Press Archive

SDSC Senior Fellow Susan Taylor Elected To NAS

Published 05/01/1996

Susan Taylor, professor of Chemistry and Biochemistry at the University of California, San Diego (UCSD), and SDSC senior fellow, was elected to membership in the National Academy of Sciences (NAS) April 30. Academy membership is considered one of the highest honors accorded a U.S. scientist or engineer, and this year 60 scientists were elected to join the ranks of 1,760 active NAS members.

Taylor is also a codirector, with SDSC and UCSD scientist Lynn Ten Eyck, of the Computational Center for Macromolecular Structure (CCMS), funded by the National Science Foundation and headquartered at SDSC.

"I am deeply honored by this recognition from my colleagues," Taylor told SDSCwire from her laboratory. "Growing up scientifically at the University of California, San Diego, has been a tremendously exciting experience. I could not have achieved this without the unique dynamic and interactive scientific environment that has evolved on this young campus." She added that her strong interactions with SDSC have been "a truly unique opportunity, enabling our group to perform complex calculations, to visualize the kinase in three dimensions, and to collaborate with coworkers around the world."

Taylor is a protein chemist renowned for her structure/function analysis of protein kinases and their role in signal transduction in cells. Taylor and her group at UCSD are well known for solving in 1991 the 3-D crystal structure of the catalytic unit of cyclic-AMP-dependent protein kinase (CAPK). Featured on the cover of July 26, 1991, issue of Science, the structure was the first to be solved and is the prototype for the large family of enzymes, or catalysts, in the cell that regulate processes as diverse as growth, differentiation, and memory. The human genome, for example, codes for several thousand protein kinases.

The structure was hailed as a "monumental piece of work" by Edwin Krebs of the University of Washington, who first isolated CAPK in 1968. It clearly indicated how protein kinases function within the cell. The details of the processes have since been explored by the Taylor group and many collaborators. They have opened a broad field of research that can have a major long-term impact on the treatment of diseases, including Alzheimer's, diabetes, and certain cancers. The kinase research of Taylor and colleagues again appeared in Science August 11, 1995 (see the October-December 1995 Gather/Scatter).

Susan Serota Taylor was born in 1942 in Racine, Wisconsin, and attended the University of Wisconsin as an undergraduate. She obtained her doctoral degree from The Johns Hopkins University in 1968 and carried out postdoctoral research at the Medical Research Council Laboratory of Molecular Biology in Cambridge, U.K., and at UCSD. She joined the UCSD faculty in 1972 and has since received numerous honors, fellowships, and awards. She was elected a fellow of the American Academy of Arts and Sciences in 1992 and received the Forefronts of Large Scale Computation Award in 1993. She is currently president of the American Society of Biochemistry and Molecular Biology and has served on the National Research Council's Commission on Life Sciences. She is also on the American Cancer Society Council for Research and Clinical Investigation Awards and the National Cancer Institute Board of Scientific Counselors. She became an SDSC senior fellow in 1994.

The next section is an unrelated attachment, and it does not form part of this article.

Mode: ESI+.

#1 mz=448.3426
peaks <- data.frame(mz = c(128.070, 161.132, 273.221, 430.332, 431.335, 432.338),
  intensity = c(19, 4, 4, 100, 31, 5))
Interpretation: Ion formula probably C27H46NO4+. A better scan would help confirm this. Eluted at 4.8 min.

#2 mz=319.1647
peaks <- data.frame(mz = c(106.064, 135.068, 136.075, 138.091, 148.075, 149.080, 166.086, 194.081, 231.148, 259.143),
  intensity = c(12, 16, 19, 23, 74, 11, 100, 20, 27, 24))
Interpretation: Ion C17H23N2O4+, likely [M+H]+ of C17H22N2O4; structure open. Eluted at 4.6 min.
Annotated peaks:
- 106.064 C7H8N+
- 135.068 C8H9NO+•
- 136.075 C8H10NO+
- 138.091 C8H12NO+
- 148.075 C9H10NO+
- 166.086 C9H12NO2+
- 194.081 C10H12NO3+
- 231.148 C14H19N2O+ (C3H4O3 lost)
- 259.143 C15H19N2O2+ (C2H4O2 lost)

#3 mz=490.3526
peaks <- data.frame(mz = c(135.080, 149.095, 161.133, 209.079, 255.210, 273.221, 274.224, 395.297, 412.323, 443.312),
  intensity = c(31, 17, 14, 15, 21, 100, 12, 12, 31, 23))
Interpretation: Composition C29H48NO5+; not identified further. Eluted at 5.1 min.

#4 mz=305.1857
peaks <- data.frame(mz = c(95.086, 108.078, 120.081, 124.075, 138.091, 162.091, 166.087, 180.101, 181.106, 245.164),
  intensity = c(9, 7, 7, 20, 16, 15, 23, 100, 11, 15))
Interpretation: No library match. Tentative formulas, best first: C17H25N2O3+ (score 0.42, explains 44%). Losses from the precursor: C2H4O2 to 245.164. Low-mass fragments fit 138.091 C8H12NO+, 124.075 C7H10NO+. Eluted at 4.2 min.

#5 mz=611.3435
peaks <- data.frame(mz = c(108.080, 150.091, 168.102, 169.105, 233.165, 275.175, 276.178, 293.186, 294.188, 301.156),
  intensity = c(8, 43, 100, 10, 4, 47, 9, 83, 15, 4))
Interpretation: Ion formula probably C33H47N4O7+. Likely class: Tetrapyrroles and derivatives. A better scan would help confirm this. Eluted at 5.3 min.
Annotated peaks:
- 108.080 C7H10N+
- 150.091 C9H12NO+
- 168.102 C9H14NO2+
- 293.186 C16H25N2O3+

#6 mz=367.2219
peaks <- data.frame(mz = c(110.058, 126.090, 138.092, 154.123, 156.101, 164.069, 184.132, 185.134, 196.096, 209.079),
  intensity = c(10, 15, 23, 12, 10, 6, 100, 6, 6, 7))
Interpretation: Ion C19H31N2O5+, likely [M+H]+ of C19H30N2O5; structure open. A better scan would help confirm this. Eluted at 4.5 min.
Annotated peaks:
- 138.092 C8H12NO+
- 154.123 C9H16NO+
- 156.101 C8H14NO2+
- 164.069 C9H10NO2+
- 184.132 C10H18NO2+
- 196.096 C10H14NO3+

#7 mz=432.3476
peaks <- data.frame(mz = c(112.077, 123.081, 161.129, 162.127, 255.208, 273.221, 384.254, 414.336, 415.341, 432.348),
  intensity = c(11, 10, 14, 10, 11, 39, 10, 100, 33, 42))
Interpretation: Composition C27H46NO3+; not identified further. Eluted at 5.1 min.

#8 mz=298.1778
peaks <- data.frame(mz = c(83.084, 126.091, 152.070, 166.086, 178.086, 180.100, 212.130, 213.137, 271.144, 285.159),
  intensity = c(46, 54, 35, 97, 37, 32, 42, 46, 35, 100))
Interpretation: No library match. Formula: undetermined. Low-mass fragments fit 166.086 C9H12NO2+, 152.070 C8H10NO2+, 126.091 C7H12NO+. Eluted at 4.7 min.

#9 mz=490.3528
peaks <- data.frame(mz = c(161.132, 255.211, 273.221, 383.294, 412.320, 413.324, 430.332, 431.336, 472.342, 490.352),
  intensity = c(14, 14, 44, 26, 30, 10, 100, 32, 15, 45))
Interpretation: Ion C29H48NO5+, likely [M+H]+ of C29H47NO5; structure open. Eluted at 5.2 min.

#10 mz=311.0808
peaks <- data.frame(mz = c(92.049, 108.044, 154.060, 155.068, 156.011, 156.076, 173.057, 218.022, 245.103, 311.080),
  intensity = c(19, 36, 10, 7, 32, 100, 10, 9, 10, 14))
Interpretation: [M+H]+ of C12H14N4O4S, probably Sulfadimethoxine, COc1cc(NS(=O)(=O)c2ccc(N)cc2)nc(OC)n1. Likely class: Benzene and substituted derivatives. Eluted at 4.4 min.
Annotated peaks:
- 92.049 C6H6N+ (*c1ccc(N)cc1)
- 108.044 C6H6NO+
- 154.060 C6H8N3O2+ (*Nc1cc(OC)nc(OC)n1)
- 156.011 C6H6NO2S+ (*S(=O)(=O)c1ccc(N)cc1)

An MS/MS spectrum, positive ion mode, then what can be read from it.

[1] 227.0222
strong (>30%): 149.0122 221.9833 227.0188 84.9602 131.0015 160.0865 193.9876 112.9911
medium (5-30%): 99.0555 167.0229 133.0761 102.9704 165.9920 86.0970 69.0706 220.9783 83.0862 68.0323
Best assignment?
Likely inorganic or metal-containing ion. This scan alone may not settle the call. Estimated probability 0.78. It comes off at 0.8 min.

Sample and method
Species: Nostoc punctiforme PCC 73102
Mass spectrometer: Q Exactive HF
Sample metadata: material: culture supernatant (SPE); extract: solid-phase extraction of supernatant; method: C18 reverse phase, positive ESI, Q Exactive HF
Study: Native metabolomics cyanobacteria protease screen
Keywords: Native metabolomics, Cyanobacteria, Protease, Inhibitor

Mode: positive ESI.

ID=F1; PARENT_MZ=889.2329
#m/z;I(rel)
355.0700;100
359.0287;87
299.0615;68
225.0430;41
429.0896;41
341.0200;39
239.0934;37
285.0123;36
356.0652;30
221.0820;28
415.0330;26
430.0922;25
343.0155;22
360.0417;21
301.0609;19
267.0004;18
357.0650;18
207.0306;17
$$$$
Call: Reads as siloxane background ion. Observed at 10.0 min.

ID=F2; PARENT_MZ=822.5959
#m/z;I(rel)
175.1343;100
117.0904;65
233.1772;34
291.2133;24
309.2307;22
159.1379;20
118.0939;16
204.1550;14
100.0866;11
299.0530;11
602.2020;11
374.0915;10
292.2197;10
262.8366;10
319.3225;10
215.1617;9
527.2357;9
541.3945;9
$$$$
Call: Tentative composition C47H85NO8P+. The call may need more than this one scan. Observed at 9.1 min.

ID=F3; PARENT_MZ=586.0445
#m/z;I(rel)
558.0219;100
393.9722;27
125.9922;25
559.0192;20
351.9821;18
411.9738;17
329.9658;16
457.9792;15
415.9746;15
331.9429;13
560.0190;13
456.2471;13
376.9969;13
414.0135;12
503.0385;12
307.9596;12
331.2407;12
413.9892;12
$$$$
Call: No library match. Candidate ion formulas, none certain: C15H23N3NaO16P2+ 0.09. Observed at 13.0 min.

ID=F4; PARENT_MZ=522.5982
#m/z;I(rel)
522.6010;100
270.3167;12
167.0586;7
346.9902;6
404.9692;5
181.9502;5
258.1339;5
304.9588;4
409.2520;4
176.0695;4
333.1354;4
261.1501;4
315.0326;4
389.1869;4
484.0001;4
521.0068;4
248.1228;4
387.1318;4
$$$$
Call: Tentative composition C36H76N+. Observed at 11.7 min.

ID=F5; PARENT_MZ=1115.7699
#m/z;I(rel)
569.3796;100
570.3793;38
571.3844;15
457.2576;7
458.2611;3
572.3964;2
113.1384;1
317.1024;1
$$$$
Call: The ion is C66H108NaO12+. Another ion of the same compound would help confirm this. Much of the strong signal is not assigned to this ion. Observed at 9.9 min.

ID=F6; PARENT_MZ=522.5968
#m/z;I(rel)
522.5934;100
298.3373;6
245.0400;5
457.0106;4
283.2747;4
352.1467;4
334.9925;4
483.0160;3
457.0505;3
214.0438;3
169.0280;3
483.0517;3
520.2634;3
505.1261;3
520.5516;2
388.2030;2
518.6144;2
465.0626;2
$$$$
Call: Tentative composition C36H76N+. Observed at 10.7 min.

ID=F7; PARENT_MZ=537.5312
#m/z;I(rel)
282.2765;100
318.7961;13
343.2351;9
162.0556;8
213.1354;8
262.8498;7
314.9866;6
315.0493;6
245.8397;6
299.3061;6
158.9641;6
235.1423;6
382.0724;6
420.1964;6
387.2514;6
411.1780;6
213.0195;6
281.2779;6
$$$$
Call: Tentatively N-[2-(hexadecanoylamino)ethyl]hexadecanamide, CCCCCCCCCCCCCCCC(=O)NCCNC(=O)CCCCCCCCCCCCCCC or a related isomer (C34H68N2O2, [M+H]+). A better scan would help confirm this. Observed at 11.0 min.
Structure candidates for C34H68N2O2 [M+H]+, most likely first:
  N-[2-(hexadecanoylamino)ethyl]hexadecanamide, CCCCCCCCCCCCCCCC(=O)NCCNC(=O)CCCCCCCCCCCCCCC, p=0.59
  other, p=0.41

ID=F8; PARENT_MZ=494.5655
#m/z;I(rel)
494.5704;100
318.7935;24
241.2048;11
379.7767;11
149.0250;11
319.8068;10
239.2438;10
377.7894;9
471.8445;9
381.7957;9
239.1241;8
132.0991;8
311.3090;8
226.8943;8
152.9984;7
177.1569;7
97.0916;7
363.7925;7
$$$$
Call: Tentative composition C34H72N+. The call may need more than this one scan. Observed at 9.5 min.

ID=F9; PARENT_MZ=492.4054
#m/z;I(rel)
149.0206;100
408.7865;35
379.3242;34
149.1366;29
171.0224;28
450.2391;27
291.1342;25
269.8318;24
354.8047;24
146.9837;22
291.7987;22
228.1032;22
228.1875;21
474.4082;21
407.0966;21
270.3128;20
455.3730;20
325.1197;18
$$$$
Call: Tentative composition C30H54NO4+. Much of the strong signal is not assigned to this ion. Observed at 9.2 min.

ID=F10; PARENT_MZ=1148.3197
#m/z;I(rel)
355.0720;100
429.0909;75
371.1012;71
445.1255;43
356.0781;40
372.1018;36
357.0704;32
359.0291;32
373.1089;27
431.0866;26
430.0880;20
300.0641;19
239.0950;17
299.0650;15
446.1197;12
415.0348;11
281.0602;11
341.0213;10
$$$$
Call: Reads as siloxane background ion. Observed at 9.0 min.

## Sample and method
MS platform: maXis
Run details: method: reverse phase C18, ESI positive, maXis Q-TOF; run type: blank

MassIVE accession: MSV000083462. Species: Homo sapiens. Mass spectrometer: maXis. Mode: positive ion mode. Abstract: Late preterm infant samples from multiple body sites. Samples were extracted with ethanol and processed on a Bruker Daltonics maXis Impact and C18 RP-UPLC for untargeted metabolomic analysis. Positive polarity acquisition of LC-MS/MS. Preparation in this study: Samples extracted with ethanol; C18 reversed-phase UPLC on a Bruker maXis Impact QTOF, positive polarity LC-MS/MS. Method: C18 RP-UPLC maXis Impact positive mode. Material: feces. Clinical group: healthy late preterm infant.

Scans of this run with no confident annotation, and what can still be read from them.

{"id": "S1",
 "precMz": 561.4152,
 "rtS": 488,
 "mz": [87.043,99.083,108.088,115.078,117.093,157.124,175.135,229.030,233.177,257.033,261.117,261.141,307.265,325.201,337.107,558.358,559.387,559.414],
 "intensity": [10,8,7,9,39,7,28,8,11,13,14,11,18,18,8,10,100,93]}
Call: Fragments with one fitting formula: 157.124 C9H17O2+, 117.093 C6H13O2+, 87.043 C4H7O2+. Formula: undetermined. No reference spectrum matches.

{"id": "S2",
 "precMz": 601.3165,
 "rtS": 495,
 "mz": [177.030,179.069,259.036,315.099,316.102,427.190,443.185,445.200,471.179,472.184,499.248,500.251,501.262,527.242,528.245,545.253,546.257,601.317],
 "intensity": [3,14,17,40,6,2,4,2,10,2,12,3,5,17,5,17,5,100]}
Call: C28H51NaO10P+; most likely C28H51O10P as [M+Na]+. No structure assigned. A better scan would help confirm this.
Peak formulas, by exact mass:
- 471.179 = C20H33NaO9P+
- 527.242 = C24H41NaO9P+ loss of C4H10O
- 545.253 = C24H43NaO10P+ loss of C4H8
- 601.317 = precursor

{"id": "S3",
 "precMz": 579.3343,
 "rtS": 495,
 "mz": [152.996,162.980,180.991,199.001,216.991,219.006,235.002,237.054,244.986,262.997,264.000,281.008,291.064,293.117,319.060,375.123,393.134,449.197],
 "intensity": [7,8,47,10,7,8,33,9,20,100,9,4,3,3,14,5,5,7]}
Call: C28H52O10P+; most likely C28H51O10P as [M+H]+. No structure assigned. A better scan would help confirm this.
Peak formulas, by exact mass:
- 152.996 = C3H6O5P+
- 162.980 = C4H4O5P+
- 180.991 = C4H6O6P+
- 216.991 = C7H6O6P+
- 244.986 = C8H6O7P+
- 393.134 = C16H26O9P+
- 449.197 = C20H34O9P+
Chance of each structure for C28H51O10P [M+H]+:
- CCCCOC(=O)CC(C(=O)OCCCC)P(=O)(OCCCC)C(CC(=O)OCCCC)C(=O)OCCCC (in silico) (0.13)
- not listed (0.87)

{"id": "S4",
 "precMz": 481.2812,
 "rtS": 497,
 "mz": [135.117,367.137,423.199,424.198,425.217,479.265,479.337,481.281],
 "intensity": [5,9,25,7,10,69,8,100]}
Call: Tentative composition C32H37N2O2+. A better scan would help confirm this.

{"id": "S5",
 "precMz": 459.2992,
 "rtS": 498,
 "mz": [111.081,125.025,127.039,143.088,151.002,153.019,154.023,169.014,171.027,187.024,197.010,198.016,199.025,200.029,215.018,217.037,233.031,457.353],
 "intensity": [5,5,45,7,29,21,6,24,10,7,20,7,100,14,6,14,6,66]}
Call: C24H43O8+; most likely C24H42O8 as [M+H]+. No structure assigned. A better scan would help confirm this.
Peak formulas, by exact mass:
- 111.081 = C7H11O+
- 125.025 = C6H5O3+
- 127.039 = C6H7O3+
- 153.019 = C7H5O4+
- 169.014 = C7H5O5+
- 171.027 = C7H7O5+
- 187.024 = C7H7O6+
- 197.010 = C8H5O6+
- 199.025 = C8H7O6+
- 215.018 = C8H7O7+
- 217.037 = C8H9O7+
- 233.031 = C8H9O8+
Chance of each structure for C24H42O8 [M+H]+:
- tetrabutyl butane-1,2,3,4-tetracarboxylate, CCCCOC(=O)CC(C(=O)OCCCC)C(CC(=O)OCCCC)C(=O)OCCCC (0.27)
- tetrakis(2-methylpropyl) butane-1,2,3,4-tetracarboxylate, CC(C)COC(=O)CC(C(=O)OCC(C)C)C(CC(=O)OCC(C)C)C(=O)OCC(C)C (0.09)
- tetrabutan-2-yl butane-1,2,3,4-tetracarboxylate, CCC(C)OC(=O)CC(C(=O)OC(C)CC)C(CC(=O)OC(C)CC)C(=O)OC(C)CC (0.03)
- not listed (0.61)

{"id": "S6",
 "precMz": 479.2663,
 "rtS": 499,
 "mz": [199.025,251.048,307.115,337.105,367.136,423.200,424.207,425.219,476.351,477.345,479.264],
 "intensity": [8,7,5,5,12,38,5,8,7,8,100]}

The National Academy of Sciences is a private organization of scientists and engineers dedicated to the furtherance of science and its use for the general welfare. The Academy was established by Congress in 1863 to act as an official adviser to the Federal government, upon request, in any matter of science or technology. NAS studies and publications traditionally have exerted great influence on the course of American scientific endeavors.

SDSC, a national laboratory for computational science and engineering, is sponsored by NSF, other agencies, the State and University of California, and private organizations; is affiliated with the University of California, San Diego; and is administered by General Atomics. For more information, see SDSC's Web site or contact Ann Redelfs, SDSC,, 619-534-5032.